May 7 (Bloomberg) -- Rubber surged the most since 2011 as Japan’s currency neared a four-year low, boosting the appeal of yen-denominated futures, and as U.S. payrolls climbed.
Rubber for delivery in October rose 6.8 percent to 270.7 yen a kilogram ($2,734 a metric ton) on the Tokyo Commodity Exchange, the biggest gain for a most-active contract at close since Nov. 14, 2011. The rally pared this year’s losses to 11 percent. The market reopened today after a four-day weekend.
The yen weakened to 99.44 per dollar, nearing a four-year low of 99.95 reached on April 11. The Japanese currency came under pressure amid expectations that the U.S. economic recovery will gather pace after a report showed the nation added more jobs than forecast last month.
“Optimism grew that the U.S. recovery is picking up, boosting investor appetite for rubber futures,” Kazuhiko Saito, an analyst at broker Fujitomi Co. in Tokyo, said by phone today.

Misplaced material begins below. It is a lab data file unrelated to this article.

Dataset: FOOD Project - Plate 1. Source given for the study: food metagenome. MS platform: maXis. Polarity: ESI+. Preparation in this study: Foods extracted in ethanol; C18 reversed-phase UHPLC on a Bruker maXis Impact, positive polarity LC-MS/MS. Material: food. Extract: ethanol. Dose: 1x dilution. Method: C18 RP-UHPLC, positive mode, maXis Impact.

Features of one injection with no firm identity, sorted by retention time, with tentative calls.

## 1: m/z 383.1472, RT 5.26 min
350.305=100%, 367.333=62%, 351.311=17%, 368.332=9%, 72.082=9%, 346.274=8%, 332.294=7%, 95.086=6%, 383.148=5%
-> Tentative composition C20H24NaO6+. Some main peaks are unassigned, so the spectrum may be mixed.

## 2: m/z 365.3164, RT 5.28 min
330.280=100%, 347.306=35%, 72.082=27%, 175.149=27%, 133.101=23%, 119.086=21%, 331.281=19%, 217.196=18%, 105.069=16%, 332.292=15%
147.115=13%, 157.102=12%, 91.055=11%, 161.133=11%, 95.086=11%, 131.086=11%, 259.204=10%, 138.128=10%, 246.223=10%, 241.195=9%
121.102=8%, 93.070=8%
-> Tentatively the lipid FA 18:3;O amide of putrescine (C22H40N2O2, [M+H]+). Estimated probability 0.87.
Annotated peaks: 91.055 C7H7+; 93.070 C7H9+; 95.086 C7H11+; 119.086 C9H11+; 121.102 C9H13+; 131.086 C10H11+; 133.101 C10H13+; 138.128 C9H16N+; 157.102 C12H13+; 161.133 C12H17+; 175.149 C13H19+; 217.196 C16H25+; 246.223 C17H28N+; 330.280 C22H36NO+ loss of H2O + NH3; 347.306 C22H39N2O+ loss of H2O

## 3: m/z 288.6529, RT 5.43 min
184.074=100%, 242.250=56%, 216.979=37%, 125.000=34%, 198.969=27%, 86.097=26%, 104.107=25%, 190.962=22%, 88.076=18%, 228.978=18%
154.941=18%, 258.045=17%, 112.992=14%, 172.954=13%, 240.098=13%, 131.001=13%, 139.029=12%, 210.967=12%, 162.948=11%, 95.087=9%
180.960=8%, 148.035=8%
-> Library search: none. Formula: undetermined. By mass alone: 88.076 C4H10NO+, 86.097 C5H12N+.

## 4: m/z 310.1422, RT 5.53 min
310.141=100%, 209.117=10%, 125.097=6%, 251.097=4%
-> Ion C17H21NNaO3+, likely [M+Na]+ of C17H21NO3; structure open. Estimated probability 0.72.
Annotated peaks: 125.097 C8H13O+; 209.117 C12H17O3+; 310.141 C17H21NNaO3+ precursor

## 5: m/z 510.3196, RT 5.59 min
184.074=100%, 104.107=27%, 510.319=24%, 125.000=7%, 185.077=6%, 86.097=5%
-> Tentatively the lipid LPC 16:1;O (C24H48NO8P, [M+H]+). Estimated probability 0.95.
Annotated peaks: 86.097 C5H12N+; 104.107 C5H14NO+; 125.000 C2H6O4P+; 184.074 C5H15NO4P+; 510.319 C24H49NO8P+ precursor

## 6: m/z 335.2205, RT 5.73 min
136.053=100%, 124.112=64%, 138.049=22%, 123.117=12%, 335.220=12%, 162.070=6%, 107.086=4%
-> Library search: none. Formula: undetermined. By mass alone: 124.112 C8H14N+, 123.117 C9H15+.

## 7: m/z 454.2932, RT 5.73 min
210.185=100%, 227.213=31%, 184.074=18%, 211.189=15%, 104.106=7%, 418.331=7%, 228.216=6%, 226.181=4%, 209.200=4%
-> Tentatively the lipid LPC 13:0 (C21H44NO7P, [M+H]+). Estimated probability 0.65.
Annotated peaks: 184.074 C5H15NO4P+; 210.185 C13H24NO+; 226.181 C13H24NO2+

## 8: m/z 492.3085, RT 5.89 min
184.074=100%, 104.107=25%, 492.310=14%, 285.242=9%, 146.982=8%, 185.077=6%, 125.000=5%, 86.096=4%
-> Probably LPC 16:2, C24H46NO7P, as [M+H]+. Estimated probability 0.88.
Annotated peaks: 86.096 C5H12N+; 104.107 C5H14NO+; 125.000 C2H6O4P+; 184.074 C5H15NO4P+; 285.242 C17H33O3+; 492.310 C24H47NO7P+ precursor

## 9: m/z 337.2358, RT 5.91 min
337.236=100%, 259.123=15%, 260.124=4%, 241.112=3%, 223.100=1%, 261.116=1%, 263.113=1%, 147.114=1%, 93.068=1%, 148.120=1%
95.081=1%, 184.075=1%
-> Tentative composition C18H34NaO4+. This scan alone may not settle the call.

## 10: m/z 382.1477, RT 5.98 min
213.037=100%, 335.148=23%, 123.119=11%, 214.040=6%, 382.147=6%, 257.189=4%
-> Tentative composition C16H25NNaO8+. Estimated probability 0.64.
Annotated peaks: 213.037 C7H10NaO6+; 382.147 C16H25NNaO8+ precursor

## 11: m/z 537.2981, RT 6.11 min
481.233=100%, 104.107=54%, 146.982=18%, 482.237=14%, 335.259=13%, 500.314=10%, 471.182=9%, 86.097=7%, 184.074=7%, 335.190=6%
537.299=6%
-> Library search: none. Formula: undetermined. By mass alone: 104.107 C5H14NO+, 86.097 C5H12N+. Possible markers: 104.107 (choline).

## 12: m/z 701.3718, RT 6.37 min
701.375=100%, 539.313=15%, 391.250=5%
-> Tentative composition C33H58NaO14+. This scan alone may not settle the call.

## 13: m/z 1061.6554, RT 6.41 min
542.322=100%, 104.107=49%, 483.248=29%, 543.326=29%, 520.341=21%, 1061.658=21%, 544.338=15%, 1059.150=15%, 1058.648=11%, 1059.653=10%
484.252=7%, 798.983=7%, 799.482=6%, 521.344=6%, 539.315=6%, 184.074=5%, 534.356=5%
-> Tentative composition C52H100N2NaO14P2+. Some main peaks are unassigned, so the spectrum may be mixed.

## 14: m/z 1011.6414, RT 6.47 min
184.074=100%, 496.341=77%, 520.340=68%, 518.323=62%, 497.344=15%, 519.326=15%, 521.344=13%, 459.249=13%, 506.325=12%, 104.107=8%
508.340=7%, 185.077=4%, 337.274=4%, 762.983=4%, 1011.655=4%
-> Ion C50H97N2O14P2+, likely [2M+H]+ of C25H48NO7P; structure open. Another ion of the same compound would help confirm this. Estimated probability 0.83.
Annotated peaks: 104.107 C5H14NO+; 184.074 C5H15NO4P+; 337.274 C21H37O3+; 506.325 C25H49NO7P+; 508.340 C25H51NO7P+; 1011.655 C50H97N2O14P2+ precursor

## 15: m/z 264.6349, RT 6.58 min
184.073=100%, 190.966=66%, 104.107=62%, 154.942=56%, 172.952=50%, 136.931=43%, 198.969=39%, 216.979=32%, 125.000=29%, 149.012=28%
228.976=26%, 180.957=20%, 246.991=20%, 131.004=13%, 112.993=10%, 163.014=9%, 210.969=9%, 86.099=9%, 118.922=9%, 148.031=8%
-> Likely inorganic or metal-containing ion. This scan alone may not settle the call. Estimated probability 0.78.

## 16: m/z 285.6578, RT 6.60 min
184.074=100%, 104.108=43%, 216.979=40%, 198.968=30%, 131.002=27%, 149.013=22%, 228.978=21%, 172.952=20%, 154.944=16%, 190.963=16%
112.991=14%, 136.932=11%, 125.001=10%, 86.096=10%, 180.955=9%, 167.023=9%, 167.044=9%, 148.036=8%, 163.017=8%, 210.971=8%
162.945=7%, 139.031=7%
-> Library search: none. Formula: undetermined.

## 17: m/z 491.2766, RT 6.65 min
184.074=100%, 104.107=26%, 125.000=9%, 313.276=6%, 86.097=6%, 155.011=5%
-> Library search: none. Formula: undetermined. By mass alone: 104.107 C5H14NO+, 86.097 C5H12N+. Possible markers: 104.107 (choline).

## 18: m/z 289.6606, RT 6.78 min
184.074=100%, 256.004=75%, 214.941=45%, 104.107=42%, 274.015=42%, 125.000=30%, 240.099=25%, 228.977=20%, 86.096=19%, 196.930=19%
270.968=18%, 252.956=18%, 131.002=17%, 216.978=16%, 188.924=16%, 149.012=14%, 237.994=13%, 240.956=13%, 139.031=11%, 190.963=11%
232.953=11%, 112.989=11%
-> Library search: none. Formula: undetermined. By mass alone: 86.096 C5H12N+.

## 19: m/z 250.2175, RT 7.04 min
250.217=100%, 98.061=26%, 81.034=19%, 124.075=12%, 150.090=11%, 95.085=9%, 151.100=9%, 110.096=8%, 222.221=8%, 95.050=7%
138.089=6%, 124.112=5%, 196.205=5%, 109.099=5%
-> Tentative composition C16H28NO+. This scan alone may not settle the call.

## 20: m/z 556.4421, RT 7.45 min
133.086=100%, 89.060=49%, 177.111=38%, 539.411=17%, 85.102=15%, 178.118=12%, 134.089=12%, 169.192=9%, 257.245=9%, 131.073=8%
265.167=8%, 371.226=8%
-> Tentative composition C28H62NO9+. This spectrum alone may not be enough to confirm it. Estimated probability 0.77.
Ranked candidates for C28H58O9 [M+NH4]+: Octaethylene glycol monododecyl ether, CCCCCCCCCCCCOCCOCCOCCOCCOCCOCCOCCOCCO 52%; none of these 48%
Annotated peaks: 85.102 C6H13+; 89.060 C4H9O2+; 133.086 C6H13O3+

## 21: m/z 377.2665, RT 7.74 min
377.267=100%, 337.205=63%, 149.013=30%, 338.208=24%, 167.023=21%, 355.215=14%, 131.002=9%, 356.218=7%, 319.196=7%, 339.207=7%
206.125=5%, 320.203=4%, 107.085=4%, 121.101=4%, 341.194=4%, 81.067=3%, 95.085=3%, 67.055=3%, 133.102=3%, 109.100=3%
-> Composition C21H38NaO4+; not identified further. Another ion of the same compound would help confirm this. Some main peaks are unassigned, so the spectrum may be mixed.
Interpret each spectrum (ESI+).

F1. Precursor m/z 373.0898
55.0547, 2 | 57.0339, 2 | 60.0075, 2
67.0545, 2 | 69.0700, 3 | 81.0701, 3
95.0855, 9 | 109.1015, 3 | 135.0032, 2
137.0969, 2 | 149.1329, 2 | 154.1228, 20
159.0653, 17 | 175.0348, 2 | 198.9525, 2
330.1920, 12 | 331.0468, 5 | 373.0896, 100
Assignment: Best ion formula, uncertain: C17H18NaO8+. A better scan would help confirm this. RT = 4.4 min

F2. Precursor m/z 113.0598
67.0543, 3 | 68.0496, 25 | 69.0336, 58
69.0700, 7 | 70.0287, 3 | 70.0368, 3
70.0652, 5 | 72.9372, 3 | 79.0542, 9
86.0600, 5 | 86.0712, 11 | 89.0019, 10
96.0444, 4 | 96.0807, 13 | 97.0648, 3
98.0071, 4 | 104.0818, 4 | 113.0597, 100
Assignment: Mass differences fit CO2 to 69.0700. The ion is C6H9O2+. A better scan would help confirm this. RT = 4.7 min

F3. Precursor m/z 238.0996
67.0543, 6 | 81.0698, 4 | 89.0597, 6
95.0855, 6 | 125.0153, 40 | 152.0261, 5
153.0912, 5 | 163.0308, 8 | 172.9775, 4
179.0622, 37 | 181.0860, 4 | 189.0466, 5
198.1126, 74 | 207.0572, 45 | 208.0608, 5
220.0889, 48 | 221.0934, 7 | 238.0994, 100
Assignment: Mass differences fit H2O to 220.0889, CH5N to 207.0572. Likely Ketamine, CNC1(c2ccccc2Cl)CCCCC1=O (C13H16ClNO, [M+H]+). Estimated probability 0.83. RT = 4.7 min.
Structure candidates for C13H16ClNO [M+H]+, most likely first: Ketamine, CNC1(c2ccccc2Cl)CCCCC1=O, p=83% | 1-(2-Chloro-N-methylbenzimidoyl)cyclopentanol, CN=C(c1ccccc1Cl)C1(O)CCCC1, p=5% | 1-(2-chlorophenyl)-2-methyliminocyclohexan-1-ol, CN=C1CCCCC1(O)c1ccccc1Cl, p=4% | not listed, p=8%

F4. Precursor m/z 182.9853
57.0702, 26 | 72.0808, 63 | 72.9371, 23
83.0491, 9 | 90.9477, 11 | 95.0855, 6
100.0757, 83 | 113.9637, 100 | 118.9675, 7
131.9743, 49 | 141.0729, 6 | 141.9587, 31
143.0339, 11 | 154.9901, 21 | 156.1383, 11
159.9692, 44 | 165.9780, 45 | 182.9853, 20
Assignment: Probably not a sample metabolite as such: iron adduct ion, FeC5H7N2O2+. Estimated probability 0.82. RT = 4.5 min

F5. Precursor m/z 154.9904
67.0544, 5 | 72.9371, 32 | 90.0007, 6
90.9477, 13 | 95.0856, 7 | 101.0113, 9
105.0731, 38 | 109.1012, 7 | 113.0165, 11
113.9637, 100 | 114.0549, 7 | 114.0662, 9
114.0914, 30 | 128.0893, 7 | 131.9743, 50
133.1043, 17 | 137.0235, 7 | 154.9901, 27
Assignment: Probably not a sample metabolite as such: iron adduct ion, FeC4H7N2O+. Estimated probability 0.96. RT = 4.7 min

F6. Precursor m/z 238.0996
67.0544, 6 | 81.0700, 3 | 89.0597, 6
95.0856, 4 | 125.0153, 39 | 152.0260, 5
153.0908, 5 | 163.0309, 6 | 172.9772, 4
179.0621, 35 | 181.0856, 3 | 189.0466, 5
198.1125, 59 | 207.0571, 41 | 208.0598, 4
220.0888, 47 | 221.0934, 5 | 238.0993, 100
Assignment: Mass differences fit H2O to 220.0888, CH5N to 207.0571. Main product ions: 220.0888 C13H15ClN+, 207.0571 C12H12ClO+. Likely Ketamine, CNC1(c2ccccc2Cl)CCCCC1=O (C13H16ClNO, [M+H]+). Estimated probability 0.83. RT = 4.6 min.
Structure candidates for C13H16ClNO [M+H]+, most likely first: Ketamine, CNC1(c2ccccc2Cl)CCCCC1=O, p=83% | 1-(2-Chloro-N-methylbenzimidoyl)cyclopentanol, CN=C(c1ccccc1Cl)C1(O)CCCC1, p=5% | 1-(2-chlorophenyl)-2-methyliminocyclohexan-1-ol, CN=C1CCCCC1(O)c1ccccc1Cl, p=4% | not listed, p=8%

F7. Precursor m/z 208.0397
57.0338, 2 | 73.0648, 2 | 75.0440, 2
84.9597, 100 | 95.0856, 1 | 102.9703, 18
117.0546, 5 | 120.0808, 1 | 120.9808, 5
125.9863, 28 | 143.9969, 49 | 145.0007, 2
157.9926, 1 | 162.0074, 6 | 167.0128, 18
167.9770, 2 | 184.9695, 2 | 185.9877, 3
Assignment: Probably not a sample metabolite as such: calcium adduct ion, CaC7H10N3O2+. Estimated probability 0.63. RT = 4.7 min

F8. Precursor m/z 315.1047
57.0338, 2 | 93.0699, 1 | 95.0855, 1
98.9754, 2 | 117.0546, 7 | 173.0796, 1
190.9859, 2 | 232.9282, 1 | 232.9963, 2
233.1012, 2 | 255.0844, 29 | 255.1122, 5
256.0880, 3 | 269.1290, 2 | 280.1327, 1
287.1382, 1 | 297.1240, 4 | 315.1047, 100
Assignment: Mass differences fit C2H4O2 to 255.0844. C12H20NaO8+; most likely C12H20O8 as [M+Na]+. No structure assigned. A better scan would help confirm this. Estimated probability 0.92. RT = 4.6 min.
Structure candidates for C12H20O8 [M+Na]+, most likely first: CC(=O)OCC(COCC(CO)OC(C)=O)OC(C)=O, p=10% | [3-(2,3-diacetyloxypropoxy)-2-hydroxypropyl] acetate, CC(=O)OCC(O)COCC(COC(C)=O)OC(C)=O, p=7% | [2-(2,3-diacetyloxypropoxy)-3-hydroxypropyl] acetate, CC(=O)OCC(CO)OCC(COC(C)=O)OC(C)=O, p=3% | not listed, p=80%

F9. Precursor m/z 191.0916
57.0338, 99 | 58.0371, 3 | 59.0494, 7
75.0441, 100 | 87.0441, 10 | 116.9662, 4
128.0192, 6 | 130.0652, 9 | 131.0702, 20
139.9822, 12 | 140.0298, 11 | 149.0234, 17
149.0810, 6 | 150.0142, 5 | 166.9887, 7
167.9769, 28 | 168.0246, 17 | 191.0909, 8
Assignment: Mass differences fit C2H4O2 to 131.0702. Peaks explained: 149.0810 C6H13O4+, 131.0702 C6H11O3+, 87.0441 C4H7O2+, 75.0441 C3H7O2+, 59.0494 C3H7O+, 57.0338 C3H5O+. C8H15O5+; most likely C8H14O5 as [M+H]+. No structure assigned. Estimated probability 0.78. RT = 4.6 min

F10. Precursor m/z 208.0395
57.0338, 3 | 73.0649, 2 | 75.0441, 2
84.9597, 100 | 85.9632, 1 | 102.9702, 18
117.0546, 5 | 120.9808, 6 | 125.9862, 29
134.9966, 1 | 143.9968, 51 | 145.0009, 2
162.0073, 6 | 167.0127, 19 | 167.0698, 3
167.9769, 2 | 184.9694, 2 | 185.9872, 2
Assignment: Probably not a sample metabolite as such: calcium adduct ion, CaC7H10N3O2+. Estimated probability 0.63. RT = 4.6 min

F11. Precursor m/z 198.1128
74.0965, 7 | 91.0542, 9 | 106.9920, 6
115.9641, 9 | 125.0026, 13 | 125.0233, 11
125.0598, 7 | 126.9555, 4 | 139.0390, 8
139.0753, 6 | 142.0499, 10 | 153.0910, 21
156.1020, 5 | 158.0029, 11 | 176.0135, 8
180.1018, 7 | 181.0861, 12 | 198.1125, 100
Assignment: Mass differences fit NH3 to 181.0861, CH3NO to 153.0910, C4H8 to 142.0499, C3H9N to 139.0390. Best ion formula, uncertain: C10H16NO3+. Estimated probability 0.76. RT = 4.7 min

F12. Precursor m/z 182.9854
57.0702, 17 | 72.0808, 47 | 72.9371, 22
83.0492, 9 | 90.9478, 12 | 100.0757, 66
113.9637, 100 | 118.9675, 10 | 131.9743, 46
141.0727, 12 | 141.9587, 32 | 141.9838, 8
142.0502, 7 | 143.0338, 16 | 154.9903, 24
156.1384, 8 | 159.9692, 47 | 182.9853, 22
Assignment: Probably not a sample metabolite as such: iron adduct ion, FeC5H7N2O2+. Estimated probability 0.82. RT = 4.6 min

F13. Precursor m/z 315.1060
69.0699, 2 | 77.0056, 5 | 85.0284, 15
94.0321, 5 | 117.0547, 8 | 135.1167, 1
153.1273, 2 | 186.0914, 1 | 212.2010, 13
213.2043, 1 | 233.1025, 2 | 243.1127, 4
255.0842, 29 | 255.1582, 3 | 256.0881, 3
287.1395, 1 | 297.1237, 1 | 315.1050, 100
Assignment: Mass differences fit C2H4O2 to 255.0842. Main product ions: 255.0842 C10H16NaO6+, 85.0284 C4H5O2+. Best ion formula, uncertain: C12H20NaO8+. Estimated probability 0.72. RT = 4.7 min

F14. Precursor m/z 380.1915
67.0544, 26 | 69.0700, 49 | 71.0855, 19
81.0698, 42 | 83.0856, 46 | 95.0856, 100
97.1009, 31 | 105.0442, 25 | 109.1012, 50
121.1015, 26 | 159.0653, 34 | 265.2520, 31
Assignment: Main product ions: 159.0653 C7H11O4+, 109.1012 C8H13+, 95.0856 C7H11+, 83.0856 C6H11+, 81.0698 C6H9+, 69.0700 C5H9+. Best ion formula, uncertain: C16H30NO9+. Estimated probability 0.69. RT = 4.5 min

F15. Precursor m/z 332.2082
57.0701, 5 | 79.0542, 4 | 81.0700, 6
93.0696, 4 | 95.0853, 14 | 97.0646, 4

American payrolls expanded by 165,000 workers last month after a revised 138,000 gain in March that was higher than first estimated, Labor Department figures showed May 3. U.S. economic growth will slow to 1.5 percent this quarter before strengthening to 2.6 percent in the final three months of the year, according to Bloomberg surveys.
Rubber for delivery in September on the Shanghai Futures Exchange lost 0.6 percent to 19,825 yuan ($3,220) a ton. Thai rubber free-on-board jumped 3.5 percent to 88.85 baht ($3) a kilogram today, according to the Rubber Research Institute of Thailand.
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